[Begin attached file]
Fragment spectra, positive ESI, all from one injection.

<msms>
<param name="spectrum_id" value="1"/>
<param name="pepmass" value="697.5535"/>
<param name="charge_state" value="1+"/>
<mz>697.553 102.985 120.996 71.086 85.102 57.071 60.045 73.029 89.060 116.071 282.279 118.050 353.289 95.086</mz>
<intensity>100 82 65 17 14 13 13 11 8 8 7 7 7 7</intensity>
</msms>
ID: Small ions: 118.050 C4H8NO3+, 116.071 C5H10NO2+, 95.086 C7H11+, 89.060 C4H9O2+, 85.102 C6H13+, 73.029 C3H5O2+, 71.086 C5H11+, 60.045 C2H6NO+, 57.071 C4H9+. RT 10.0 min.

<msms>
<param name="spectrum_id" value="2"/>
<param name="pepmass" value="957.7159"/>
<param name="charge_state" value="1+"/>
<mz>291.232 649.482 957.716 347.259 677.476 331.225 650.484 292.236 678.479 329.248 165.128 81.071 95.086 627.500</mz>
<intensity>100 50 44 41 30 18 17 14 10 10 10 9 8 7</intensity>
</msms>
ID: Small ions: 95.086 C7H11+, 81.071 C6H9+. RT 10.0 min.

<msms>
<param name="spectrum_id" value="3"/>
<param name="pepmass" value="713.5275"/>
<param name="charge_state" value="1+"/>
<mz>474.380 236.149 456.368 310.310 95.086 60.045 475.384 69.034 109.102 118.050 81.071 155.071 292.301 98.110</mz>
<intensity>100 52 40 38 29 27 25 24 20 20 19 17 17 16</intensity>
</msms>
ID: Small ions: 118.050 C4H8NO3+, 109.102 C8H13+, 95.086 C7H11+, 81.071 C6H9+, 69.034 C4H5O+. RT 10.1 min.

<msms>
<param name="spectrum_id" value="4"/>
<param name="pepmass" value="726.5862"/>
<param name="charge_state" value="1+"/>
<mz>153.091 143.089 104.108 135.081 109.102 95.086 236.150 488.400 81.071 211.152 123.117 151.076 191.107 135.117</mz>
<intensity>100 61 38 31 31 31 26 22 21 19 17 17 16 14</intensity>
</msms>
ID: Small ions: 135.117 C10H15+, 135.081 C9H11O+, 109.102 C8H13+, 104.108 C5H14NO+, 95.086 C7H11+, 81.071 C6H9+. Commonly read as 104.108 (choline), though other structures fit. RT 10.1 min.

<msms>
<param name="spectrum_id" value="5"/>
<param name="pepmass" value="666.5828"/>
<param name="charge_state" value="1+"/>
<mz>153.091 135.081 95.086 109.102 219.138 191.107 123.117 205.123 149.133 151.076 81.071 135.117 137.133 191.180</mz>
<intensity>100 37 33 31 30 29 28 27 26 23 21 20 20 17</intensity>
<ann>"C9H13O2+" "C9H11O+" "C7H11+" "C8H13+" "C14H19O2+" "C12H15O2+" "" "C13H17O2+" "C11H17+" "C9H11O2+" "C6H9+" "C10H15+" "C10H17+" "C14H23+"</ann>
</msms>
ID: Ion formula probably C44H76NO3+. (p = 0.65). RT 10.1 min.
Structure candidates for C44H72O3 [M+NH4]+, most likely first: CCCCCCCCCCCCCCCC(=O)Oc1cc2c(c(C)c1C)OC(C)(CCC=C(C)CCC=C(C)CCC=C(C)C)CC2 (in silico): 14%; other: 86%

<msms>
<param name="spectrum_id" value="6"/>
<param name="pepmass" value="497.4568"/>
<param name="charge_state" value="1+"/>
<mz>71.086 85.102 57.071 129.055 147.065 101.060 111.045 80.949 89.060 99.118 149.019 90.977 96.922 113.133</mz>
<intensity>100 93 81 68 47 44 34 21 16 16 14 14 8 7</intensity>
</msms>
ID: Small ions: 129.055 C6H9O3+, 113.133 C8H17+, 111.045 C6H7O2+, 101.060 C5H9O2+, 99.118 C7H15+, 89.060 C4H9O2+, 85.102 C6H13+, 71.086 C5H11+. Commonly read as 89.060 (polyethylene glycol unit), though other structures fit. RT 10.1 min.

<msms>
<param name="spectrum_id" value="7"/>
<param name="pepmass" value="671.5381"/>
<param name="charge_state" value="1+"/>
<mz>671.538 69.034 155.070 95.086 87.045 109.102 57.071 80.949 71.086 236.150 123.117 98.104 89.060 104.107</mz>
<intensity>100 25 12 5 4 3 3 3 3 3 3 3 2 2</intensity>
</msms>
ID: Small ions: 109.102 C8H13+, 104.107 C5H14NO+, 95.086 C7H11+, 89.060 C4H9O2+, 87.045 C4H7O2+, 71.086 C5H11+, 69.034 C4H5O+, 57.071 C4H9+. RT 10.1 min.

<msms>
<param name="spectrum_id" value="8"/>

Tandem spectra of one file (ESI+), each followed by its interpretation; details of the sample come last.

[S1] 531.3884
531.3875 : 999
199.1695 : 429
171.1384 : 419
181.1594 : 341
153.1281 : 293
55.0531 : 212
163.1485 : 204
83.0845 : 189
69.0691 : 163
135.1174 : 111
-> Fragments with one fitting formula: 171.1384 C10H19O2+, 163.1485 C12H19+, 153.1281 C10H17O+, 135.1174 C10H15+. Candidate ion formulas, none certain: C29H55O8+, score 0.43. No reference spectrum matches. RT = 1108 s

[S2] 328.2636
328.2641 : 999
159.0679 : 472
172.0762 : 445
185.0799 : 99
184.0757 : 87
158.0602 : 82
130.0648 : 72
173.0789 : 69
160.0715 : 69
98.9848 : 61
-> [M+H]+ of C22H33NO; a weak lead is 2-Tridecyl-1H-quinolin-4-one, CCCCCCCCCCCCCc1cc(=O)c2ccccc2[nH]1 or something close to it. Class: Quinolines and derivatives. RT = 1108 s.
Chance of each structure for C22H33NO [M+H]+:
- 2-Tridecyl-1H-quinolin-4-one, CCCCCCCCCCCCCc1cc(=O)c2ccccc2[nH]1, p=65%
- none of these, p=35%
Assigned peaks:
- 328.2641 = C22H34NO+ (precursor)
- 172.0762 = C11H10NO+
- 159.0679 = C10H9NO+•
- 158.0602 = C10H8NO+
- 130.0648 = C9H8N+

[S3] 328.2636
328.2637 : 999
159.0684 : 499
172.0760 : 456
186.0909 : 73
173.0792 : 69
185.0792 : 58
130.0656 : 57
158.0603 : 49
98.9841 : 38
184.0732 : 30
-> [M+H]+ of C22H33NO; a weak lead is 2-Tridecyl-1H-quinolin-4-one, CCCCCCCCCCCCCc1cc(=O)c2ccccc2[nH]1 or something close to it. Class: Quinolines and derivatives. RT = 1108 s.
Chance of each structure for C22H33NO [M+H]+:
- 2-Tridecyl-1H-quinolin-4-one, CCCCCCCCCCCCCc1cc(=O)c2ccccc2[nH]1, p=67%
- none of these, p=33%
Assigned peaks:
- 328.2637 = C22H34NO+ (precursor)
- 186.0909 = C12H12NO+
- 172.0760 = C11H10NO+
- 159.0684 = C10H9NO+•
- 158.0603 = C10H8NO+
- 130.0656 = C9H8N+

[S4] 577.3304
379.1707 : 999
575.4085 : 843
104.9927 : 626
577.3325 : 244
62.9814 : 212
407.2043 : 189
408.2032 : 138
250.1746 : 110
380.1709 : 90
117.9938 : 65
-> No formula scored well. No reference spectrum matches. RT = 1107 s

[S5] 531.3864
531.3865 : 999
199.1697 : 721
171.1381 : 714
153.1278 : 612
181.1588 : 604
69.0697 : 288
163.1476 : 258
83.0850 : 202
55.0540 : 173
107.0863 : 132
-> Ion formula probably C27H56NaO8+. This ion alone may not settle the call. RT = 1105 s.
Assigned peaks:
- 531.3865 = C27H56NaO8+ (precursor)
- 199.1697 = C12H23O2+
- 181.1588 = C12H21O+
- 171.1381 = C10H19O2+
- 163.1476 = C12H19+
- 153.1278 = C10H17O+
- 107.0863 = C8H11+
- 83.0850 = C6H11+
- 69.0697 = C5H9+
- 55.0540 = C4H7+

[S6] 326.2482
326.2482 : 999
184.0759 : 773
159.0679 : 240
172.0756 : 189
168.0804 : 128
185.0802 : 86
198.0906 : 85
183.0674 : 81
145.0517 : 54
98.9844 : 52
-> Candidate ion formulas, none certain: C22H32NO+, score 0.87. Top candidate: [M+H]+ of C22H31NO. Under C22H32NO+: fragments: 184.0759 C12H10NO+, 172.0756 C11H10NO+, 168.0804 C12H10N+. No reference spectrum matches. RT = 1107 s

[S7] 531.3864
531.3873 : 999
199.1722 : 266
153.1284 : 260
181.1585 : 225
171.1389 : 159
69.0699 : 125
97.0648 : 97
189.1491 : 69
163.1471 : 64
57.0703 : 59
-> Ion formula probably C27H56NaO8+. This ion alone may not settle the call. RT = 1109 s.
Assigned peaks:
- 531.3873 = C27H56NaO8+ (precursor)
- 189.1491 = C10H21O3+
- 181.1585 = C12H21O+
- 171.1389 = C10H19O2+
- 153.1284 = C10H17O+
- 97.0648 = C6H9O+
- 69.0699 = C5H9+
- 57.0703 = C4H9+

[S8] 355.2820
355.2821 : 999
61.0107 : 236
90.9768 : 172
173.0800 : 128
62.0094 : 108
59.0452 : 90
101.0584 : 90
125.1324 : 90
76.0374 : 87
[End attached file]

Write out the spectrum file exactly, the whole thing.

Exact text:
Fragment spectra, positive ESI, all from one injection.

<msms>
<param name="spectrum_id" value="1"/>
<param name="pepmass" value="697.5535"/>
<param name="charge_state" value="1+"/>
<mz>697.553 102.985 120.996 71.086 85.102 57.071 60.045 73.029 89.060 116.071 282.279 118.050 353.289 95.086</mz>
<intensity>100 82 65 17 14 13 13 11 8 8 7 7 7 7</intensity>
</msms>
ID: Small ions: 118.050 C4H8NO3+, 116.071 C5H10NO2+, 95.086 C7H11+, 89.060 C4H9O2+, 85.102 C6H13+, 73.029 C3H5O2+, 71.086 C5H11+, 60.045 C2H6NO+, 57.071 C4H9+. RT 10.0 min.

<msms>
<param name="spectrum_id" value="2"/>
<param name="pepmass" value="957.7159"/>
<param name="charge_state" value="1+"/>
<mz>291.232 649.482 957.716 347.259 677.476 331.225 650.484 292.236 678.479 329.248 165.128 81.071 95.086 627.500</mz>
<intensity>100 50 44 41 30 18 17 14 10 10 10 9 8 7</intensity>
</msms>
ID: Small ions: 95.086 C7H11+, 81.071 C6H9+. RT 10.0 min.

<msms>
<param name="spectrum_id" value="3"/>
<param name="pepmass" value="713.5275"/>
<param name="charge_state" value="1+"/>
<mz>474.380 236.149 456.368 310.310 95.086 60.045 475.384 69.034 109.102 118.050 81.071 155.071 292.301 98.110</mz>
<intensity>100 52 40 38 29 27 25 24 20 20 19 17 17 16</intensity>
</msms>
ID: Small ions: 118.050 C4H8NO3+, 109.102 C8H13+, 95.086 C7H11+, 81.071 C6H9+, 69.034 C4H5O+. RT 10.1 min.

<msms>
<param name="spectrum_id" value="4"/>
<param name="pepmass" value="726.5862"/>
<param name="charge_state" value="1+"/>
<mz>153.091 143.089 104.108 135.081 109.102 95.086 236.150 488.400 81.071 211.152 123.117 151.076 191.107 135.117</mz>
<intensity>100 61 38 31 31 31 26 22 21 19 17 17 16 14</intensity>
</msms>
ID: Small ions: 135.117 C10H15+, 135.081 C9H11O+, 109.102 C8H13+, 104.108 C5H14NO+, 95.086 C7H11+, 81.071 C6H9+. Commonly read as 104.108 (choline), though other structures fit. RT 10.1 min.

<msms>
<param name="spectrum_id" value="5"/>
<param name="pepmass" value="666.5828"/>
<param name="charge_state" value="1+"/>
<mz>153.091 135.081 95.086 109.102 219.138 191.107 123.117 205.123 149.133 151.076 81.071 135.117 137.133 191.180</mz>
<intensity>100 37 33 31 30 29 28 27 26 23 21 20 20 17</intensity>
<ann>"C9H13O2+" "C9H11O+" "C7H11+" "C8H13+" "C14H19O2+" "C12H15O2+" "" "C13H17O2+" "C11H17+" "C9H11O2+" "C6H9+" "C10H15+" "C10H17+" "C14H23+"</ann>
</msms>
ID: Ion formula probably C44H76NO3+. (p = 0.65). RT 10.1 min.
Structure candidates for C44H72O3 [M+NH4]+, most likely first: CCCCCCCCCCCCCCCC(=O)Oc1cc2c(c(C)c1C)OC(C)(CCC=C(C)CCC=C(C)CCC=C(C)C)CC2 (in silico): 14%; other: 86%

<msms>
<param name="spectrum_id" value="6"/>
<param name="pepmass" value="497.4568"/>
<param name="charge_state" value="1+"/>
<mz>71.086 85.102 57.071 129.055 147.065 101.060 111.045 80.949 89.060 99.118 149.019 90.977 96.922 113.133</mz>
<intensity>100 93 81 68 47 44 34 21 16 16 14 14 8 7</intensity>
</msms>
ID: Small ions: 129.055 C6H9O3+, 113.133 C8H17+, 111.045 C6H7O2+, 101.060 C5H9O2+, 99.118 C7H15+, 89.060 C4H9O2+, 85.102 C6H13+, 71.086 C5H11+. Commonly read as 89.060 (polyethylene glycol unit), though other structures fit. RT 10.1 min.

<msms>
<param name="spectrum_id" value="7"/>
<param name="pepmass" value="671.5381"/>
<param name="charge_state" value="1+"/>
<mz>671.538 69.034 155.070 95.086 87.045 109.102 57.071 80.949 71.086 236.150 123.117 98.104 89.060 104.107</mz>
<intensity>100 25 12 5 4 3 3 3 3 3 3 3 2 2</intensity>
</msms>
ID: Small ions: 109.102 C8H13+, 104.107 C5H14NO+, 95.086 C7H11+, 89.060 C4H9O2+, 87.045 C4H7O2+, 71.086 C5H11+, 69.034 C4H5O+, 57.071 C4H9+. RT 10.1 min.

<msms>
<param name="spectrum_id" value="8"/>

Tandem spectra of one file (ESI+), each followed by its interpretation; details of the sample come last.

[S1] 531.3884
531.3875 : 999
199.1695 : 429
171.1384 : 419
181.1594 : 341
153.1281 : 293
55.0531 : 212
163.1485 : 204
83.0845 : 189
69.0691 : 163
135.1174 : 111
-> Fragments with one fitting formula: 171.1384 C10H19O2+, 163.1485 C12H19+, 153.1281 C10H17O+, 135.1174 C10H15+. Candidate ion formulas, none certain: C29H55O8+, score 0.43. No reference spectrum matches. RT = 1108 s

[S2] 328.2636
328.2641 : 999
159.0679 : 472
172.0762 : 445
185.0799 : 99
184.0757 : 87
158.0602 : 82
130.0648 : 72
173.0789 : 69
160.0715 : 69
98.9848 : 61
-> [M+H]+ of C22H33NO; a weak lead is 2-Tridecyl-1H-quinolin-4-one, CCCCCCCCCCCCCc1cc(=O)c2ccccc2[nH]1 or something close to it. Class: Quinolines and derivatives. RT = 1108 s.
Chance of each structure for C22H33NO [M+H]+:
- 2-Tridecyl-1H-quinolin-4-one, CCCCCCCCCCCCCc1cc(=O)c2ccccc2[nH]1, p=65%
- none of these, p=35%
Assigned peaks:
- 328.2641 = C22H34NO+ (precursor)
- 172.0762 = C11H10NO+
- 159.0679 = C10H9NO+•
- 158.0602 = C10H8NO+
- 130.0648 = C9H8N+

[S3] 328.2636
328.2637 : 999
159.0684 : 499
172.0760 : 456
186.0909 : 73
173.0792 : 69
185.0792 : 58
130.0656 : 57
158.0603 : 49
98.9841 : 38
184.0732 : 30
-> [M+H]+ of C22H33NO; a weak lead is 2-Tridecyl-1H-quinolin-4-one, CCCCCCCCCCCCCc1cc(=O)c2ccccc2[nH]1 or something close to it. Class: Quinolines and derivatives. RT = 1108 s.
Chance of each structure for C22H33NO [M+H]+:
- 2-Tridecyl-1H-quinolin-4-one, CCCCCCCCCCCCCc1cc(=O)c2ccccc2[nH]1, p=67%
- none of these, p=33%
Assigned peaks:
- 328.2637 = C22H34NO+ (precursor)
- 186.0909 = C12H12NO+
- 172.0760 = C11H10NO+
- 159.0684 = C10H9NO+•
- 158.0603 = C10H8NO+
- 130.0656 = C9H8N+

[S4] 577.3304
379.1707 : 999
575.4085 : 843
104.9927 : 626
577.3325 : 244
62.9814 : 212
407.2043 : 189
408.2032 : 138
250.1746 : 110
380.1709 : 90
117.9938 : 65
-> No formula scored well. No reference spectrum matches. RT = 1107 s

[S5] 531.3864
531.3865 : 999
199.1697 : 721
171.1381 : 714
153.1278 : 612
181.1588 : 604
69.0697 : 288
163.1476 : 258
83.0850 : 202
55.0540 : 173
107.0863 : 132
-> Ion formula probably C27H56NaO8+. This ion alone may not settle the call. RT = 1105 s.
Assigned peaks:
- 531.3865 = C27H56NaO8+ (precursor)
- 199.1697 = C12H23O2+
- 181.1588 = C12H21O+
- 171.1381 = C10H19O2+
- 163.1476 = C12H19+
- 153.1278 = C10H17O+
- 107.0863 = C8H11+
- 83.0850 = C6H11+
- 69.0697 = C5H9+
- 55.0540 = C4H7+

[S6] 326.2482
326.2482 : 999
184.0759 : 773
159.0679 : 240
172.0756 : 189
168.0804 : 128
185.0802 : 86
198.0906 : 85
183.0674 : 81
145.0517 : 54
98.9844 : 52
-> Candidate ion formulas, none certain: C22H32NO+, score 0.87. Top candidate: [M+H]+ of C22H31NO. Under C22H32NO+: fragments: 184.0759 C12H10NO+, 172.0756 C11H10NO+, 168.0804 C12H10N+. No reference spectrum matches. RT = 1107 s

[S7] 531.3864
531.3873 : 999
199.1722 : 266
153.1284 : 260
181.1585 : 225
171.1389 : 159
69.0699 : 125
97.0648 : 97
189.1491 : 69
163.1471 : 64
57.0703 : 59
-> Ion formula probably C27H56NaO8+. This ion alone may not settle the call. RT = 1109 s.
Assigned peaks:
- 531.3873 = C27H56NaO8+ (precursor)
- 189.1491 = C10H21O3+
- 181.1585 = C12H21O+
- 171.1389 = C10H19O2+
- 153.1284 = C10H17O+
- 97.0648 = C6H9O+
- 69.0699 = C5H9+
- 57.0703 = C4H9+

[S8] 355.2820
355.2821 : 999
61.0107 : 236
90.9768 : 172
173.0800 : 128
62.0094 : 108
59.0452 : 90
101.0584 : 90
125.1324 : 90
76.0374 : 87